Investigation to Determine how the Height of a slope Affects the Speed of an Object Travelling Down the Slope

## Prediction

I predict that the higher the slope the faster the speed of the object travelling down the slope. This is because the higher the slope, the more gravitational potential energy an object has when it is at the top of the slope and as the object travels down the slope gravitational potential energy is being converted in kinetic energy so the more gravitational potential energy the object has at the top, the greater the kinetic energy at the bottom and the greater the kinetic energy the greater the speed.

g.p.e.=mgh k.e.=½mv²

g.p.e. is gravitational potential energy k.e. is kinetic energy

m is the mass of the object m is the mass of the object

g is the gravitational field strength v is the velocity of the object

h is the height the object is at

These formulas show that gravitational potential energy is related to height and that kinetic energy is related to speed. Because of the laws of conservation of energy, energy is never lost, only converted to different forms, the gravitational potential energy at the top of the slope is roughly the same as the kinetic energy at the bottom although some energy is converted to heat because of friction. This allows me to work out a formula that links the speed or velocity of an object to the height it started at.

g.p.e.=k.e. sub in equations

mgh=½mv² divide by mass

gh=½v² multiply by 2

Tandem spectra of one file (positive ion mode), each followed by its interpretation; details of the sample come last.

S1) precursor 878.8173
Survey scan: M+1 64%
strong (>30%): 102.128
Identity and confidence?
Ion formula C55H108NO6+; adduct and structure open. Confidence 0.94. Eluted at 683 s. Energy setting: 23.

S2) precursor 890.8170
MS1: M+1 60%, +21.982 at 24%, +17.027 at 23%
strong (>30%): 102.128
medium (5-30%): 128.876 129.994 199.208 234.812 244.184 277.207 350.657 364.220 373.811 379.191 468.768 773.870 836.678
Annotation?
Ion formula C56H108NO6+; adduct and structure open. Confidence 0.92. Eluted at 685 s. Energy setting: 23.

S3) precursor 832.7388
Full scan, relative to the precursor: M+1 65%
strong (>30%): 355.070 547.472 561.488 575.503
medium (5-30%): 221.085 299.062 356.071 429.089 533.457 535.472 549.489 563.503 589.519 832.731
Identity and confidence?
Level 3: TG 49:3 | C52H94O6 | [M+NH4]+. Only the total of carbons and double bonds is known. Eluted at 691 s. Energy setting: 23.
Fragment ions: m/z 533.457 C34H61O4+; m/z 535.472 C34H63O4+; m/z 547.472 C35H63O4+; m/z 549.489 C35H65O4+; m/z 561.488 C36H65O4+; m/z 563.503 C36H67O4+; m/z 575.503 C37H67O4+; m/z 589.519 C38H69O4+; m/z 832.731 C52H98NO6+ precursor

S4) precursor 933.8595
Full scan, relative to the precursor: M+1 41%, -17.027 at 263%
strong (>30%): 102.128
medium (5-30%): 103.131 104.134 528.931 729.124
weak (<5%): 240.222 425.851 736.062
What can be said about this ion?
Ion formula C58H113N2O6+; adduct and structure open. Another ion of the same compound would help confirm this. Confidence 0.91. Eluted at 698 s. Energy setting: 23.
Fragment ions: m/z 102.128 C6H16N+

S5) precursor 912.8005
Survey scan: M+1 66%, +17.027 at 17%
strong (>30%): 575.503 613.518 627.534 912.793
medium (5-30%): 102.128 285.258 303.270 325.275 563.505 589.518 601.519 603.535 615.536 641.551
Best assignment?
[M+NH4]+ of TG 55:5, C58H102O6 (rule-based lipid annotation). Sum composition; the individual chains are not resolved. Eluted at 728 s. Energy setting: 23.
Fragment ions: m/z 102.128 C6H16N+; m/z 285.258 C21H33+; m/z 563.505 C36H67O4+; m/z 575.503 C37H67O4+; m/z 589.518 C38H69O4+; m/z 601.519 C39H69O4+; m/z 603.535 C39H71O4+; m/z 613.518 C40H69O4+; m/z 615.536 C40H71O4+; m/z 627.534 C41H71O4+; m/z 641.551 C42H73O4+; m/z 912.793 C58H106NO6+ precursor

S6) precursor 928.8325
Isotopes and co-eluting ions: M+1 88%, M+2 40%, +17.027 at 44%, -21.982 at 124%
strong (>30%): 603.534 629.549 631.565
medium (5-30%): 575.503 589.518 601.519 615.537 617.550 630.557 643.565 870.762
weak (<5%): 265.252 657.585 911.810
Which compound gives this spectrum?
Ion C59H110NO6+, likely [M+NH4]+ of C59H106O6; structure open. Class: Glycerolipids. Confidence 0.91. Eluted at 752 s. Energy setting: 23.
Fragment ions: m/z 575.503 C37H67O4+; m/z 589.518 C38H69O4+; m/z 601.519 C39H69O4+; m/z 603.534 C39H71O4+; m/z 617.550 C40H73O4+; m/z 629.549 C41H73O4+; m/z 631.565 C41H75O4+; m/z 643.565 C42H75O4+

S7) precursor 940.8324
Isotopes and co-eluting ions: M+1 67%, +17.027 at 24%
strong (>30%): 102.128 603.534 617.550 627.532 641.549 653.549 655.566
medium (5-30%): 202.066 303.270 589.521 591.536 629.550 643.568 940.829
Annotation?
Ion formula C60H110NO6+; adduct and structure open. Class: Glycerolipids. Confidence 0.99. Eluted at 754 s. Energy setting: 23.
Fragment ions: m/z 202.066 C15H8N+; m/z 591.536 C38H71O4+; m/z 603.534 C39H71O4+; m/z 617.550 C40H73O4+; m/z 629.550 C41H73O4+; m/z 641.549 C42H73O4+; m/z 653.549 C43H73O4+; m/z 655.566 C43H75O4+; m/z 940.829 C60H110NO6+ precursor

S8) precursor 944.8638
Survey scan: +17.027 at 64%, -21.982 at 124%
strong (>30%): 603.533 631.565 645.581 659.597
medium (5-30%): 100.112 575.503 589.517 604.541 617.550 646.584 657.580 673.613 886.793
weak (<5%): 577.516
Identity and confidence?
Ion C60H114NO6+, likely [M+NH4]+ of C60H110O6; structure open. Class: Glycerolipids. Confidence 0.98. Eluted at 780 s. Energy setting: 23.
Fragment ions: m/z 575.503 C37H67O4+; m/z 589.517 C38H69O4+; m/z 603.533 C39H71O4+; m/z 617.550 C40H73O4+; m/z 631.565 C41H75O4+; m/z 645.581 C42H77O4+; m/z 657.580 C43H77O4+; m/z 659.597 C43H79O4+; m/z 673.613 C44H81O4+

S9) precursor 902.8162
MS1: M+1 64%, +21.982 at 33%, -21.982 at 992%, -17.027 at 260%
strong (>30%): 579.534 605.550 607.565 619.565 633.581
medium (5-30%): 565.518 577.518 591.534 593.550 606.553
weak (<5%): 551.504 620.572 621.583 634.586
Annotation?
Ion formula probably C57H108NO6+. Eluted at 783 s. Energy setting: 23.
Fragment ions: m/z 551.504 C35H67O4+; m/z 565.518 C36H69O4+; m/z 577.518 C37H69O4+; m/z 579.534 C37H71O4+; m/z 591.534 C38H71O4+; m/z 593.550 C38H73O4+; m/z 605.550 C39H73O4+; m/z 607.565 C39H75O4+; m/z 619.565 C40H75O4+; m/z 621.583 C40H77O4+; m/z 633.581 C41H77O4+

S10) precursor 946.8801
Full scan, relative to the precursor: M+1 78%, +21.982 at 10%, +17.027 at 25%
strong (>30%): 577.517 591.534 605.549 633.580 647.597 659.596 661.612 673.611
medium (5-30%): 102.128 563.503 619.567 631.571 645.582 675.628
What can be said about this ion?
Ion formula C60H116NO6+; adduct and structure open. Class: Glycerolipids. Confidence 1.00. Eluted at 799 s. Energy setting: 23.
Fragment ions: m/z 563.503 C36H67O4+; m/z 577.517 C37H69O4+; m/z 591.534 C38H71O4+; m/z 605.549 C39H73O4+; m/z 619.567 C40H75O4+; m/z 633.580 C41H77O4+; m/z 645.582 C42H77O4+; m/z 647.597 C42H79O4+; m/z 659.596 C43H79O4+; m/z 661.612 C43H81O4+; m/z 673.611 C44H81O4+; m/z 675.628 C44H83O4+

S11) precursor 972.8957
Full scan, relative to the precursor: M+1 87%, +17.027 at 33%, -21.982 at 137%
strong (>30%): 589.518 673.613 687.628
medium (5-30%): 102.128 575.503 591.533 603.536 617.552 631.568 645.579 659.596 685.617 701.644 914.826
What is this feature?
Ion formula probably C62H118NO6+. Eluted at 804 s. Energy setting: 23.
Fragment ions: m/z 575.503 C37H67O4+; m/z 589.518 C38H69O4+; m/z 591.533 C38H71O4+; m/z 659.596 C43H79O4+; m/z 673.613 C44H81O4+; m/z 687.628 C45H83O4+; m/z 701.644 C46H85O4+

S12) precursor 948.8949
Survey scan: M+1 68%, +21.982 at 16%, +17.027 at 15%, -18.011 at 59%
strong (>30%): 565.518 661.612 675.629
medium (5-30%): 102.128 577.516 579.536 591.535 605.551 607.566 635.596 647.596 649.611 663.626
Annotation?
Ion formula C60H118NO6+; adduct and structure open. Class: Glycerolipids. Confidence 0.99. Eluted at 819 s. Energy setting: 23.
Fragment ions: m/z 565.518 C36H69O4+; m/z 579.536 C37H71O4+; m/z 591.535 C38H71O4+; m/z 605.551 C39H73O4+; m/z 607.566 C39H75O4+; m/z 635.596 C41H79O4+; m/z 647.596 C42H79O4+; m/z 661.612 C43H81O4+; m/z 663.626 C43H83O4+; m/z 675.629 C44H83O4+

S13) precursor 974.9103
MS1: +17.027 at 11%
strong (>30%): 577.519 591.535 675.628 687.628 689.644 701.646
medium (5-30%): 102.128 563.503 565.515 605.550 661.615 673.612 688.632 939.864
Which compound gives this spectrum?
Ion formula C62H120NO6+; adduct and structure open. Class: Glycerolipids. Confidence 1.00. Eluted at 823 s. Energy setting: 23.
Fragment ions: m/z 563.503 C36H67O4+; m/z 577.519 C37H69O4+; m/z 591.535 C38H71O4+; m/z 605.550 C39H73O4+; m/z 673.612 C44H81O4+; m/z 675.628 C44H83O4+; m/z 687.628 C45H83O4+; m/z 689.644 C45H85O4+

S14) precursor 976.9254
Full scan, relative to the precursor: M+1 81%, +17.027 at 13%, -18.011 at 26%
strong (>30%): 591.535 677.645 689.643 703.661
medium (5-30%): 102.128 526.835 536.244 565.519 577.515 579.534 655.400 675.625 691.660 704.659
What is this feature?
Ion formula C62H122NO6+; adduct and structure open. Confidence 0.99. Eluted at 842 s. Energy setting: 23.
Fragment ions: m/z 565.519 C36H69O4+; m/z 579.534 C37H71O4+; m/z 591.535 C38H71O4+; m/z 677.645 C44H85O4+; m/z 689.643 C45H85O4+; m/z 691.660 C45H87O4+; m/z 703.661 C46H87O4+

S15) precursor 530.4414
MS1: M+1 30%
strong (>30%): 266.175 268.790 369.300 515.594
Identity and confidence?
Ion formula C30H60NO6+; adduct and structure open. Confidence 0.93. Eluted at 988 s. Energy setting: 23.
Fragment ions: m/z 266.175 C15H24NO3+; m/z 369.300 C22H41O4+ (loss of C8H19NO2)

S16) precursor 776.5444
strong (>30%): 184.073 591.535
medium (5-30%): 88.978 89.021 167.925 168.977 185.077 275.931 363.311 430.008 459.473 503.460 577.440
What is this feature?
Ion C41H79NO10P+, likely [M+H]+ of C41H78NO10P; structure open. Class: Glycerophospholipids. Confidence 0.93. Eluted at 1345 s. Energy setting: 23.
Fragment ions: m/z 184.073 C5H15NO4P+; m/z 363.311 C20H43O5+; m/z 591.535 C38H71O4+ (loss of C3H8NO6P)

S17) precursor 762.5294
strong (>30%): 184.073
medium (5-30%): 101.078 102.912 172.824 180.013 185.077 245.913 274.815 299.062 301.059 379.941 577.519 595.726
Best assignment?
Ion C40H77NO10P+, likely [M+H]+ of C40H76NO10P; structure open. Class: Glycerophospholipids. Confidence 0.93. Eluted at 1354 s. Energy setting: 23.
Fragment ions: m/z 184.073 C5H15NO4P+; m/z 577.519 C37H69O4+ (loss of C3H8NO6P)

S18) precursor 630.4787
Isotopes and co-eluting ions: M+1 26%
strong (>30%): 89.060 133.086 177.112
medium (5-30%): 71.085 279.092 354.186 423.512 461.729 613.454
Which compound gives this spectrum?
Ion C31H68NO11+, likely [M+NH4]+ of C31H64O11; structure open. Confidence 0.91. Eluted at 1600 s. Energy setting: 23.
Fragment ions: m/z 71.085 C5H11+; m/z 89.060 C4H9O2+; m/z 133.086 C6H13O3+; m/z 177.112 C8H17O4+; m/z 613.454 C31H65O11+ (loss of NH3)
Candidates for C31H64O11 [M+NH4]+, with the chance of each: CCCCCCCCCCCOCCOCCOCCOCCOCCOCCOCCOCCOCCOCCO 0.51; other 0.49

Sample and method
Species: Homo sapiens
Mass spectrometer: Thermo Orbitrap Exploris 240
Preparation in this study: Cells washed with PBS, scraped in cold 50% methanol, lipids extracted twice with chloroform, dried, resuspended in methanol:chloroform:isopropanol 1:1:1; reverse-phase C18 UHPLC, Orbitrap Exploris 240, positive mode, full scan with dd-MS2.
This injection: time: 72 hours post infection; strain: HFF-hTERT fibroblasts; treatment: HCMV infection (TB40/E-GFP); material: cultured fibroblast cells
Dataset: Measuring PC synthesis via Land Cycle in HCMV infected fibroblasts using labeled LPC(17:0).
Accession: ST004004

v²=2gh square root

v=√2gh sub in gravitational field strength of earth

v=√20h This is the equation linking speed to height

I am going to plot two graphs for my experiment; the first will be velocity against height and the second will be velocity squared against height. I predict that the first graph will have a curved line getting steeper because velocity is not directly proportional to height, velocity squared is directly proportional height so the line on the second graph will be a diagonal straight line.

## Trial Experiment

The purpose of doing a trial experiment is so that you can decide what would be the best possible method. It allows you to decide what apparatus to use and what measurements to use to make the final experiment more accurate. I am going to use my trial experiment to help me determine three things, what heights to use in the final experiment, what run-off distance to use and how to get the object to roll in a straight line.

The reason I am using the trial experiment to find what heights to use is because the heights you choose can greatly alter the accuracy of your experiment, for example if the slope is too high the object will travel too fast across the run-off distance for you to time and the results will not be accurate. If, on the other hand, the slope is too low the object may stop before it reaches the end of the run-off distance because of friction. I will start with the height of the slope at 2cm and use a variety of different heights up to about 50cm.

I am trying to find out what the best run-off distance to use is because if it is too short the results will not be accurate because the object will complete it too quickly to record accurately and if it is too long the results will not be accurate because either the marble will stop completely or it will slow down so much that the speed on the run-off distance will be a lot slower than the speed of the object at the bottom of the slope and that is what we are trying to work out. I will start with the run-off distance as 1m and change it if it is necessary.

Getting the object to roll in a straight line is important because if it crosses the run-off distance diagonally than it will have travelled a lot further than what the run-off distance has been recorded as and the speed will be calculated to e slower than what it actually should be. I will start by using a pipe that has been cut in half and is semi-circular as the slope so that the object rolls down the middle of it and I will stick down two rulers either side with a gap just big enough for the object to fit through on the run-off distance to make sure it carries on rolling in a straight line.